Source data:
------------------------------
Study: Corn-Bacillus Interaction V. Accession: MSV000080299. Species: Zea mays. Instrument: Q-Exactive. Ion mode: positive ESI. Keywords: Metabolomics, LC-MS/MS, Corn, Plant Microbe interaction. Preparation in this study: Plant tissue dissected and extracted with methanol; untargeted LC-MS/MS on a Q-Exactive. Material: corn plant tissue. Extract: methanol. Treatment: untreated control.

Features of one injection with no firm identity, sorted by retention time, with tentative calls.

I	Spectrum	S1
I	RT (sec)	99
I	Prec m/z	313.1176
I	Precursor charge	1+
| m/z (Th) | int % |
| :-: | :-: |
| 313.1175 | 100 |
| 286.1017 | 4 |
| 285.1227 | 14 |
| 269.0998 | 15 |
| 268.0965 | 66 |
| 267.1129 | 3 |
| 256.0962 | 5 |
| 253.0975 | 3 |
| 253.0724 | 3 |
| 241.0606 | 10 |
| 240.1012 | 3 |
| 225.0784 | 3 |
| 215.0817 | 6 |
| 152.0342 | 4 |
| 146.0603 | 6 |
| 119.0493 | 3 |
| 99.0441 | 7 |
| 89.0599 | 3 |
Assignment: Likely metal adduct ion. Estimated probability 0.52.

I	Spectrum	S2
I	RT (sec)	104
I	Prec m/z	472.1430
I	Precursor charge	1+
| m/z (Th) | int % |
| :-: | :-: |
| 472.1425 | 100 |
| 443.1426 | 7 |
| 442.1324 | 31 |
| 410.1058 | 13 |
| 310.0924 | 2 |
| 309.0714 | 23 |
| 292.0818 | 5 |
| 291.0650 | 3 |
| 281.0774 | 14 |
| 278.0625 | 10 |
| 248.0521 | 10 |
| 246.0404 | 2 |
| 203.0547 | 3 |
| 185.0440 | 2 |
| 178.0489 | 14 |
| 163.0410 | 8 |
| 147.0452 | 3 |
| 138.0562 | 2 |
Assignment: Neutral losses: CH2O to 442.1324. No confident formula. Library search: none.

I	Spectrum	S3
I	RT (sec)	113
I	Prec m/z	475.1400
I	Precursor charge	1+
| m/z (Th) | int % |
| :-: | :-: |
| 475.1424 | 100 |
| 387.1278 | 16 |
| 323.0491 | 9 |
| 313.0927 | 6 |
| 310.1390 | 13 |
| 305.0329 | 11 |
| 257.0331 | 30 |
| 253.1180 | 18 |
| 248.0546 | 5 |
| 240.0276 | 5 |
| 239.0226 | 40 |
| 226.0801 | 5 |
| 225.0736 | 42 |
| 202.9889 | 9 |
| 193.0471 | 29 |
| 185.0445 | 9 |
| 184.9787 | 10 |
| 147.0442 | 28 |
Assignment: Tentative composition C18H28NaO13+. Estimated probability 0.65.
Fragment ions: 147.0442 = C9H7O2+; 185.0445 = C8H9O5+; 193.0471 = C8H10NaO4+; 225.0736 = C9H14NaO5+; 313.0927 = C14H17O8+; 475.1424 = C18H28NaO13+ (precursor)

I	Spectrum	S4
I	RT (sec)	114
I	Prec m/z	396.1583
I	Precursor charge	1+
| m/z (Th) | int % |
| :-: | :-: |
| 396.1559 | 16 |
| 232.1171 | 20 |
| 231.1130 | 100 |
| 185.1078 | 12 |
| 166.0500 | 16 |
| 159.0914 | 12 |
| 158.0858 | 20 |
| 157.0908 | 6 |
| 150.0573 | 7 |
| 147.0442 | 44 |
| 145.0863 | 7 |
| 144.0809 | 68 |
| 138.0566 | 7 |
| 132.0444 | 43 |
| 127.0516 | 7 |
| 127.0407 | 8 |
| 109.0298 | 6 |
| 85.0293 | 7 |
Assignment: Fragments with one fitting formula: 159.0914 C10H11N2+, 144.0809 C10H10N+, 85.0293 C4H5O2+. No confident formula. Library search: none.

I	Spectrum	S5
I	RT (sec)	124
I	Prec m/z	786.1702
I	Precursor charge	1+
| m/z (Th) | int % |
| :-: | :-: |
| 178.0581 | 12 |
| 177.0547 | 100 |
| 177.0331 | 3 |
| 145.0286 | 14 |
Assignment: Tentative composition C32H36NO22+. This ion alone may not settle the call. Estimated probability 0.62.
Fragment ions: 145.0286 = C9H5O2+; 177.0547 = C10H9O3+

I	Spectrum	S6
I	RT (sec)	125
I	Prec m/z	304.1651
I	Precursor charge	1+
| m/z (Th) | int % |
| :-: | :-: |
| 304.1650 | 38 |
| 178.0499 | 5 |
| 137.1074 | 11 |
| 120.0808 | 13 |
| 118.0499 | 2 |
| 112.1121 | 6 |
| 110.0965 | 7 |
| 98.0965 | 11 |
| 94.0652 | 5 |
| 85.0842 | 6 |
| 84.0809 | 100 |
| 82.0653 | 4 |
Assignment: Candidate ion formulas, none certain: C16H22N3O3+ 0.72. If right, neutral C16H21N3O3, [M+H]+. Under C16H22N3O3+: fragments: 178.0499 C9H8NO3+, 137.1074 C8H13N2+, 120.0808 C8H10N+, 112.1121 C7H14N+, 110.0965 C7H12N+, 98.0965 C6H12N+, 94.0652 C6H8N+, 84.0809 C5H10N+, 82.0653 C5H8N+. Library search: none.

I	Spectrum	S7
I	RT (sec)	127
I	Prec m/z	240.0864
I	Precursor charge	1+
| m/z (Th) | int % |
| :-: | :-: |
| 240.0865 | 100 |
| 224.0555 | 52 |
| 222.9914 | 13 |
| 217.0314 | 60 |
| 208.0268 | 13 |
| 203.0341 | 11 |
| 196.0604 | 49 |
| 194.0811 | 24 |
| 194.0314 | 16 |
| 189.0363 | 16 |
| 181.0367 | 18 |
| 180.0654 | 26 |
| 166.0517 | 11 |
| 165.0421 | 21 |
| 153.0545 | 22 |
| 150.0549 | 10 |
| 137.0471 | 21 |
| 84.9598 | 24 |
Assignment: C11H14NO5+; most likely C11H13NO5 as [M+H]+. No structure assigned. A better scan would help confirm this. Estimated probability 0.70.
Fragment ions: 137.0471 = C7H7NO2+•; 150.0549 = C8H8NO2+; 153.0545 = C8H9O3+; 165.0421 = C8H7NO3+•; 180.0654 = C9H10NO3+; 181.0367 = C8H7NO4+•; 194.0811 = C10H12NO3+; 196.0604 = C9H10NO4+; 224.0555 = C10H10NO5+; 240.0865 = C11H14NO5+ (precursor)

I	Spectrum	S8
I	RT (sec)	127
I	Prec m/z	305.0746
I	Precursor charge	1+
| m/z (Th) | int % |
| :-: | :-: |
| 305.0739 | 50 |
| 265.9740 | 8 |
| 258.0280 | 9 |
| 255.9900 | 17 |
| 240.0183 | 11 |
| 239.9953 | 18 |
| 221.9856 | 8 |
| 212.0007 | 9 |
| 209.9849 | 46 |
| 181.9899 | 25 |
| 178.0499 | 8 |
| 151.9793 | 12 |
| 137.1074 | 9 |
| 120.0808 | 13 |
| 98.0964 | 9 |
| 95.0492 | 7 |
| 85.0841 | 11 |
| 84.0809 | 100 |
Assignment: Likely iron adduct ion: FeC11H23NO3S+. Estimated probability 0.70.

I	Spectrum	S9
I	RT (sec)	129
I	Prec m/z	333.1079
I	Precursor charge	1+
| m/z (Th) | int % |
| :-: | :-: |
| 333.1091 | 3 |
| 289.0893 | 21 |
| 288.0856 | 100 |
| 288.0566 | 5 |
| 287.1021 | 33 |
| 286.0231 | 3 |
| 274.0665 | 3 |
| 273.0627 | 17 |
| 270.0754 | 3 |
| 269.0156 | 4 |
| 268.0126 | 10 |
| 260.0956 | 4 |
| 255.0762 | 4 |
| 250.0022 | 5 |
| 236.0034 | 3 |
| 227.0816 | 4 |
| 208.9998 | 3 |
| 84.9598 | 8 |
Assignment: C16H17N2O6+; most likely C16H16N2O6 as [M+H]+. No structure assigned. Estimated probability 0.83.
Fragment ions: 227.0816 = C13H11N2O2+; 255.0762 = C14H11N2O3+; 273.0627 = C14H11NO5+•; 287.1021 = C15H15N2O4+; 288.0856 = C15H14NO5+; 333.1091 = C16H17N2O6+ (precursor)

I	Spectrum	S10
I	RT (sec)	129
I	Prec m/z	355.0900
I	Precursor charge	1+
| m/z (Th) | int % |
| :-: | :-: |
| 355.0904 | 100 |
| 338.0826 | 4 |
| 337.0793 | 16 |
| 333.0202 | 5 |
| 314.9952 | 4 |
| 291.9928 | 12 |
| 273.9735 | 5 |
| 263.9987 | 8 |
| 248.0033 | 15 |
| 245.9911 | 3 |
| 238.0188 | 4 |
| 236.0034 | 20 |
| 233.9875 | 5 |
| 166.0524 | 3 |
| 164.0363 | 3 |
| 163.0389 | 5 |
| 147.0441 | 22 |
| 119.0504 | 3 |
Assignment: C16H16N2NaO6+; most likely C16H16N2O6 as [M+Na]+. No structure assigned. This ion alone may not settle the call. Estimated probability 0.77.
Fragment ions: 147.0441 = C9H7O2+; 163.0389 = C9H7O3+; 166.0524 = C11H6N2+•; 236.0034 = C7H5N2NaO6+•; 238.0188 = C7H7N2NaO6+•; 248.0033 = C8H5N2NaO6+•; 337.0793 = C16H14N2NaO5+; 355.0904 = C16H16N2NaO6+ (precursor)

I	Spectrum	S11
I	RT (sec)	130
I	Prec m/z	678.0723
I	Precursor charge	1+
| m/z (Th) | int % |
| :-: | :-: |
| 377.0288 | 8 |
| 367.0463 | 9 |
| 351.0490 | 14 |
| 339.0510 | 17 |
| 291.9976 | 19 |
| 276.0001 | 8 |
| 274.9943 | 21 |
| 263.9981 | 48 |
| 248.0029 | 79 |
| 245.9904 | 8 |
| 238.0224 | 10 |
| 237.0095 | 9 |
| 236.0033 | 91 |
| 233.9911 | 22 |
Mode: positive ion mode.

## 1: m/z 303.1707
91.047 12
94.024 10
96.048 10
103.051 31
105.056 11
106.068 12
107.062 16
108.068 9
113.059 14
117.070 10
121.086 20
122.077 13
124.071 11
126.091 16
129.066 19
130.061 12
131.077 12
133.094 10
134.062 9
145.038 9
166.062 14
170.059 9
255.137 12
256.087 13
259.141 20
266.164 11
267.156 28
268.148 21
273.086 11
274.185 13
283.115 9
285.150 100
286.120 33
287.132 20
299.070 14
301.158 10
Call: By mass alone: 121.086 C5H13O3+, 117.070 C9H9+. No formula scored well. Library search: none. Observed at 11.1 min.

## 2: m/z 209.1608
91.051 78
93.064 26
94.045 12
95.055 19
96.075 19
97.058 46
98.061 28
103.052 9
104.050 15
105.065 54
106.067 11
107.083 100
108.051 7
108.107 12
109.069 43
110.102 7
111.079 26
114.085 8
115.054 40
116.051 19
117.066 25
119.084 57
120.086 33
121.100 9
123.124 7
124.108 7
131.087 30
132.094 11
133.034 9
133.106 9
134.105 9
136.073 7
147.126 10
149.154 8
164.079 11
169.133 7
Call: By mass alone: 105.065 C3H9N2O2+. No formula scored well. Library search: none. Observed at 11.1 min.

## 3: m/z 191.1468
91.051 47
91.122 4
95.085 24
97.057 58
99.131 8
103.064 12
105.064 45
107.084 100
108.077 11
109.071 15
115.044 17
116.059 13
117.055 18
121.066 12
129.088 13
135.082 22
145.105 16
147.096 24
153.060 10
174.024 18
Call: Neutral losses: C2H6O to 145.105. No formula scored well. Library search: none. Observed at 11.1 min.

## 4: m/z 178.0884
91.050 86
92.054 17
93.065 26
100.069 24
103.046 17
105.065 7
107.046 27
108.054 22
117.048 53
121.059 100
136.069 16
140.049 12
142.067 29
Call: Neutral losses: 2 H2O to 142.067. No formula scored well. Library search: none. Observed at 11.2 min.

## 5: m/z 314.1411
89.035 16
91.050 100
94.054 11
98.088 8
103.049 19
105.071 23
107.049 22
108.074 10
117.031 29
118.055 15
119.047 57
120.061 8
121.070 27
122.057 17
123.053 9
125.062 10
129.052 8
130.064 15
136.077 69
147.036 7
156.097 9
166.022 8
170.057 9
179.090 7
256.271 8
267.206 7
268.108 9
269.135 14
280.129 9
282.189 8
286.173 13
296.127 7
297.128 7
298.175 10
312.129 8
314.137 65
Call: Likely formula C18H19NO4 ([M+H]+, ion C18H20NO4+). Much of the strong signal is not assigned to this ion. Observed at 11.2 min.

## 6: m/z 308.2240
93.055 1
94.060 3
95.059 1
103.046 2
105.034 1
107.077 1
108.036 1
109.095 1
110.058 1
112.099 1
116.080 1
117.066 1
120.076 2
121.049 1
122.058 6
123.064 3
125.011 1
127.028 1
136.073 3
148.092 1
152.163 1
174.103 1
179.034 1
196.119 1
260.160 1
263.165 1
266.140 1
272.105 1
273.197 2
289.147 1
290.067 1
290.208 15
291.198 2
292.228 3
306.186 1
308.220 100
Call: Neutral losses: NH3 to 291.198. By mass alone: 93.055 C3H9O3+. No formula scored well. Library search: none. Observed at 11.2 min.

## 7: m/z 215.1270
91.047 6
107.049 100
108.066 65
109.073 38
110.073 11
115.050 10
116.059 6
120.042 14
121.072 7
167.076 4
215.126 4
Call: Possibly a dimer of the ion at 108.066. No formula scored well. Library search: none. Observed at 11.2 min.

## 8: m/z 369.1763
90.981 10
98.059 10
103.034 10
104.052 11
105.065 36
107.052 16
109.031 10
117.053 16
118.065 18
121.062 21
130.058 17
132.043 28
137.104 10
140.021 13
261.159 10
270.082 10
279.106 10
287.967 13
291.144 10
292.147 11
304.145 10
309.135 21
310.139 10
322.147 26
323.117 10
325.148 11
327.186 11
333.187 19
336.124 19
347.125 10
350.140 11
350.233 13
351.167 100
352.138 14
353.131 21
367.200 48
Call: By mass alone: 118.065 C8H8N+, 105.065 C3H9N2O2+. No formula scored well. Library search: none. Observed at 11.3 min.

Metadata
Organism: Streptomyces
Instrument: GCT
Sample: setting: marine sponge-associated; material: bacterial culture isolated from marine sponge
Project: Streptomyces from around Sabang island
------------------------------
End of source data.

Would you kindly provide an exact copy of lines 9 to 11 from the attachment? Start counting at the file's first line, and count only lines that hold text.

| 313.1175 | 100 |
| 286.1017 | 4 |
| 285.1227 | 14 |